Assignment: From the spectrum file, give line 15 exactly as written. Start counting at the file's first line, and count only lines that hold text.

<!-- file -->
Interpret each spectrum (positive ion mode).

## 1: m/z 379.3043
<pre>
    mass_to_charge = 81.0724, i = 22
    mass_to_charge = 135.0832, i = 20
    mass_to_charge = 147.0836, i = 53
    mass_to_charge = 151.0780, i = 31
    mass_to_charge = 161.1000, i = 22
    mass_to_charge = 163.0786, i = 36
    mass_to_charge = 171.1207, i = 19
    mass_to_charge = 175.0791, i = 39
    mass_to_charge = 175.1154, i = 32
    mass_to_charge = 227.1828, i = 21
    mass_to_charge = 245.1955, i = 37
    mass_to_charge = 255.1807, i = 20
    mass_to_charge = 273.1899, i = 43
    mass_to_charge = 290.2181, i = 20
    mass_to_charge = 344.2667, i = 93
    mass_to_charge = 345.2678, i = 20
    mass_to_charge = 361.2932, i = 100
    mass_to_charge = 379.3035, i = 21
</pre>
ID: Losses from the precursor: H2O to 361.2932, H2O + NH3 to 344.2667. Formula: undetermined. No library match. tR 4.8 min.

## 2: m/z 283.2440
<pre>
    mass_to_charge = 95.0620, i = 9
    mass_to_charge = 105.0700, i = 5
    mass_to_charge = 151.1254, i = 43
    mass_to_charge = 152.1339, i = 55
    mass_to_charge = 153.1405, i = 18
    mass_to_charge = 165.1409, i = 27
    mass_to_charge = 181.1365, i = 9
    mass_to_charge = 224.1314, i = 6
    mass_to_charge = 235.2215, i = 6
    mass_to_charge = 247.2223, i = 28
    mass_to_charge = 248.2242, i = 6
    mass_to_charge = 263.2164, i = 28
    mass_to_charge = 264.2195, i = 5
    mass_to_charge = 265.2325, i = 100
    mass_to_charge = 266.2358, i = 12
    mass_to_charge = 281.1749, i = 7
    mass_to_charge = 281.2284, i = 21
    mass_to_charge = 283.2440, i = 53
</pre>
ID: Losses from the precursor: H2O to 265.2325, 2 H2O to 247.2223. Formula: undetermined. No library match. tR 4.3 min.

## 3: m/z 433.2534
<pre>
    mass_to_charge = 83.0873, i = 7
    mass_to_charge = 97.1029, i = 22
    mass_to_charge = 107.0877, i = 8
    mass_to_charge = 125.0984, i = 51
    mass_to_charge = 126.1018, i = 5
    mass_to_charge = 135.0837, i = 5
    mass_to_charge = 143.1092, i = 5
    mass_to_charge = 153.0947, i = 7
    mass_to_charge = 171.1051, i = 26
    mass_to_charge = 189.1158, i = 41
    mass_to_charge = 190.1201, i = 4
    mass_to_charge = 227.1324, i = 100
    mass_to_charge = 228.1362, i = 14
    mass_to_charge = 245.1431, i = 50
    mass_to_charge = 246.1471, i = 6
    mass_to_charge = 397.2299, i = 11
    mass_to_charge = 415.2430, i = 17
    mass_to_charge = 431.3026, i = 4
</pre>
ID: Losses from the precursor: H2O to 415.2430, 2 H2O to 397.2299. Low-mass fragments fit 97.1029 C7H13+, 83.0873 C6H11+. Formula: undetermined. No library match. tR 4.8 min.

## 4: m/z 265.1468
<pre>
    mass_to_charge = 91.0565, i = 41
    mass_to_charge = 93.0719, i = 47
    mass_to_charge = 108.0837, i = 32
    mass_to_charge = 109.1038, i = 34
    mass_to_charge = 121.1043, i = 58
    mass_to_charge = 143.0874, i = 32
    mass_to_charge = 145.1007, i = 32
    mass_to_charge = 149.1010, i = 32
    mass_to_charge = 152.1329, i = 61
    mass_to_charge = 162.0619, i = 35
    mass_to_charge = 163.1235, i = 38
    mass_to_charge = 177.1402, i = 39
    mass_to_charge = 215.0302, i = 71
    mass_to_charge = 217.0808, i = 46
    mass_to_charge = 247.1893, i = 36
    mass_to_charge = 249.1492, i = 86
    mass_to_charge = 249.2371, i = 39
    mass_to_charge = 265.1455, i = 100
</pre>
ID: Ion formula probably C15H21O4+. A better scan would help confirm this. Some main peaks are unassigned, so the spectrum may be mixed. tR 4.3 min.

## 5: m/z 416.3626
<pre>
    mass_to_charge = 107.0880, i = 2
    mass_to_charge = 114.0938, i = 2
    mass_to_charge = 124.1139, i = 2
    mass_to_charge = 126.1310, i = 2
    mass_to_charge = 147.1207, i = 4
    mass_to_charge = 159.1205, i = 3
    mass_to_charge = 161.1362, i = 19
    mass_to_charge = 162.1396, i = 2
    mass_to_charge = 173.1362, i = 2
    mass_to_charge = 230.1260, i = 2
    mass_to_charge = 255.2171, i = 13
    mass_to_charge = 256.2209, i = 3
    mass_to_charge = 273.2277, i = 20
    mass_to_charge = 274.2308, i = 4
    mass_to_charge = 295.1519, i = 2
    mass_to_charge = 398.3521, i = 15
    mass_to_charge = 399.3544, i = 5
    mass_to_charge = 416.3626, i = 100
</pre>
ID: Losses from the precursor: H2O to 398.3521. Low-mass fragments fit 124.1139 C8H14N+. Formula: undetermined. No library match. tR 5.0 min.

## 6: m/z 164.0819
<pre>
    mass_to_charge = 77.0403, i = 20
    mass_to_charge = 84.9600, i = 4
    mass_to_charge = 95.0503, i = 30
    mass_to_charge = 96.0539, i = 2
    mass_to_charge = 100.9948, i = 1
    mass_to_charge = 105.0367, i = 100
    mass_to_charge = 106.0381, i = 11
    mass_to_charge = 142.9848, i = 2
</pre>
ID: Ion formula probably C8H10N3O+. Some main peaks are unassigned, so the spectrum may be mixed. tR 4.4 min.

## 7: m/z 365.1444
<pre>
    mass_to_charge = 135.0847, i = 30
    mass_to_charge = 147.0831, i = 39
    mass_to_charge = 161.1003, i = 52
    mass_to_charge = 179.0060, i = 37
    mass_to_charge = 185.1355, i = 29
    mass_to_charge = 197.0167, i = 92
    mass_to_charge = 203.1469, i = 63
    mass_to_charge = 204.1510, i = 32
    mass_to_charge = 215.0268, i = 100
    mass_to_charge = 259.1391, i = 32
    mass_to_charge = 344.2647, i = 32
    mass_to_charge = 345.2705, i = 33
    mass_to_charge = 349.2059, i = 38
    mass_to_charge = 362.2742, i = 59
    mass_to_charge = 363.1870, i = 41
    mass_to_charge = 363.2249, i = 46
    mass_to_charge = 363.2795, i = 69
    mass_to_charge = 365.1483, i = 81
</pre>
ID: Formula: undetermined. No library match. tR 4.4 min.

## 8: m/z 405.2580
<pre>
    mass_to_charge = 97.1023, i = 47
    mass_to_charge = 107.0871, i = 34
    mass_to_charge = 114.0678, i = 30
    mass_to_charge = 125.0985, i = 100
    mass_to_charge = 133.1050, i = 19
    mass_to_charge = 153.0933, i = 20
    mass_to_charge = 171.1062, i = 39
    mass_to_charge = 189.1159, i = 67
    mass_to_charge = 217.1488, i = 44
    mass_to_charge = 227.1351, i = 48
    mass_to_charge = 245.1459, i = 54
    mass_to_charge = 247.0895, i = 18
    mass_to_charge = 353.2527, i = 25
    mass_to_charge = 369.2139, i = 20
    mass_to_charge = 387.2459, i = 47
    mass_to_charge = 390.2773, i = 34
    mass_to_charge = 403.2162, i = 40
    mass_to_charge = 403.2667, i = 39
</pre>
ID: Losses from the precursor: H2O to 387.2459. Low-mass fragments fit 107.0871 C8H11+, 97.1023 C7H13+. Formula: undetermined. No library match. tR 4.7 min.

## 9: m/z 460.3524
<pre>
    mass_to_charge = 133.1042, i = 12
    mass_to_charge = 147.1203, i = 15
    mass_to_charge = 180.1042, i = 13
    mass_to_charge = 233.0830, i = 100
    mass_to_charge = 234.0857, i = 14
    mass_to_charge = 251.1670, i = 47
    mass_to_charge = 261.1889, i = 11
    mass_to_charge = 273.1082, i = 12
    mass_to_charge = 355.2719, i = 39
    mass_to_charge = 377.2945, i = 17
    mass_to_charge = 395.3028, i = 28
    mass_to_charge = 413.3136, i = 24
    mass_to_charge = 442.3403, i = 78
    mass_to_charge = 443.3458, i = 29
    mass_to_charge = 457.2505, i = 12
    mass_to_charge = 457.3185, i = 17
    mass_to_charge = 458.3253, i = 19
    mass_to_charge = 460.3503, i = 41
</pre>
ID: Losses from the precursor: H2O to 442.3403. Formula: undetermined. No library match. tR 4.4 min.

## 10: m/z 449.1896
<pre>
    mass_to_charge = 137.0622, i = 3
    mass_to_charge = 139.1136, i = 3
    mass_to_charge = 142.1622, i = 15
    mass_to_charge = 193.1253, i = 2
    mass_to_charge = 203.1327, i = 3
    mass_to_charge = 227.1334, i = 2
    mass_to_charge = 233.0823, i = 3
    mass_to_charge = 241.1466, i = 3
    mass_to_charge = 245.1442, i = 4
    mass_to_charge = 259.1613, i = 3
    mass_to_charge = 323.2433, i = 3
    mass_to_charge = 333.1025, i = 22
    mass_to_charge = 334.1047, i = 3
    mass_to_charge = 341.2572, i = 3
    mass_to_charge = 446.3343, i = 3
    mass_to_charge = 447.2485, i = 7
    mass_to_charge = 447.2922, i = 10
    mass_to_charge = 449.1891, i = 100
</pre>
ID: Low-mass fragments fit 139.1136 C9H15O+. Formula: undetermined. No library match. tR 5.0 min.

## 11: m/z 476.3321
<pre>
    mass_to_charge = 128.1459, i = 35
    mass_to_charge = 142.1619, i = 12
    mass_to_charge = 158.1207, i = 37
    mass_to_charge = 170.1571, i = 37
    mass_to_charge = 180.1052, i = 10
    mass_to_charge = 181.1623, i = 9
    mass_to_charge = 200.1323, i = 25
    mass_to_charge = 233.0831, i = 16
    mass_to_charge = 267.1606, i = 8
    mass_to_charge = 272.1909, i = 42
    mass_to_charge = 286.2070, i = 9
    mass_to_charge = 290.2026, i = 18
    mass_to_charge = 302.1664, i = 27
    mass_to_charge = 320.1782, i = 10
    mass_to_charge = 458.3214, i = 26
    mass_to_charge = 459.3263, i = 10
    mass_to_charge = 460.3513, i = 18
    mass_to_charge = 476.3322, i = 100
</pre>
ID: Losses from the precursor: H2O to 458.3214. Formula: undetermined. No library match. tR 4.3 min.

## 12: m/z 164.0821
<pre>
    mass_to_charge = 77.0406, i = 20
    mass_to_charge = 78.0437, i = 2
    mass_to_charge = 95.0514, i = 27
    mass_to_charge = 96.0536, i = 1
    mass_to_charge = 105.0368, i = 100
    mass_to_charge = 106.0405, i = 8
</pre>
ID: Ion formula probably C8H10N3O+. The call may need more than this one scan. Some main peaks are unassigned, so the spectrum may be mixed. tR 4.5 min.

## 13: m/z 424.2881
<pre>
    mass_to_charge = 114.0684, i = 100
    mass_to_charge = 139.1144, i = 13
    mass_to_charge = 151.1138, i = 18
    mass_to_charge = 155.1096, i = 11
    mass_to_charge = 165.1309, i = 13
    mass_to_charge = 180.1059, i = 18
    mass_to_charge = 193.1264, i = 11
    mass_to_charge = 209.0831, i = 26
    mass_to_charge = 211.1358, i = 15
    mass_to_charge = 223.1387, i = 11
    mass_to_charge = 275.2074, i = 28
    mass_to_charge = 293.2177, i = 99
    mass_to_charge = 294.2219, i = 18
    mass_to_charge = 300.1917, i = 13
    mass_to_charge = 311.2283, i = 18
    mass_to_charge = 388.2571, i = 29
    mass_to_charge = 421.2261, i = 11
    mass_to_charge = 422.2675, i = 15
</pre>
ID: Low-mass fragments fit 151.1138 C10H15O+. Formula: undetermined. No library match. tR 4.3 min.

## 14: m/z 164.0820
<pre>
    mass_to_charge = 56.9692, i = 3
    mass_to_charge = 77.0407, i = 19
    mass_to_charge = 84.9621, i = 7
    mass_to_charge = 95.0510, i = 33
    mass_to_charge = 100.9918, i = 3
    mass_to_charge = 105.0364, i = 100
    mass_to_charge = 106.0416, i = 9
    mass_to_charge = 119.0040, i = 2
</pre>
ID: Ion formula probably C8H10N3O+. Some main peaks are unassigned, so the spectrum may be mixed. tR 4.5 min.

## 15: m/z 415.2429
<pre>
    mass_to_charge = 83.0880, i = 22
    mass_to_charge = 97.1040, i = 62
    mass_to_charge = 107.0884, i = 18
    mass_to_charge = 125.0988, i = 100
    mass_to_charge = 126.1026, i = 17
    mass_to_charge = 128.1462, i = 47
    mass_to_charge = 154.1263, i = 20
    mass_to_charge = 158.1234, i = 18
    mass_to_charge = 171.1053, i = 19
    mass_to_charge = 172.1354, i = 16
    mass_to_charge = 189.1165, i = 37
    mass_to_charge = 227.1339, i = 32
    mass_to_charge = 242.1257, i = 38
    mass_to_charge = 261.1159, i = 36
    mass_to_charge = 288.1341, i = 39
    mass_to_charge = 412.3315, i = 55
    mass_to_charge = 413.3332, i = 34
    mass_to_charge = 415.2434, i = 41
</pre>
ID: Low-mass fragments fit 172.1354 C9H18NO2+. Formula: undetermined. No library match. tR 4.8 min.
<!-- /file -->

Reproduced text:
    mass_to_charge = 255.1807, i = 20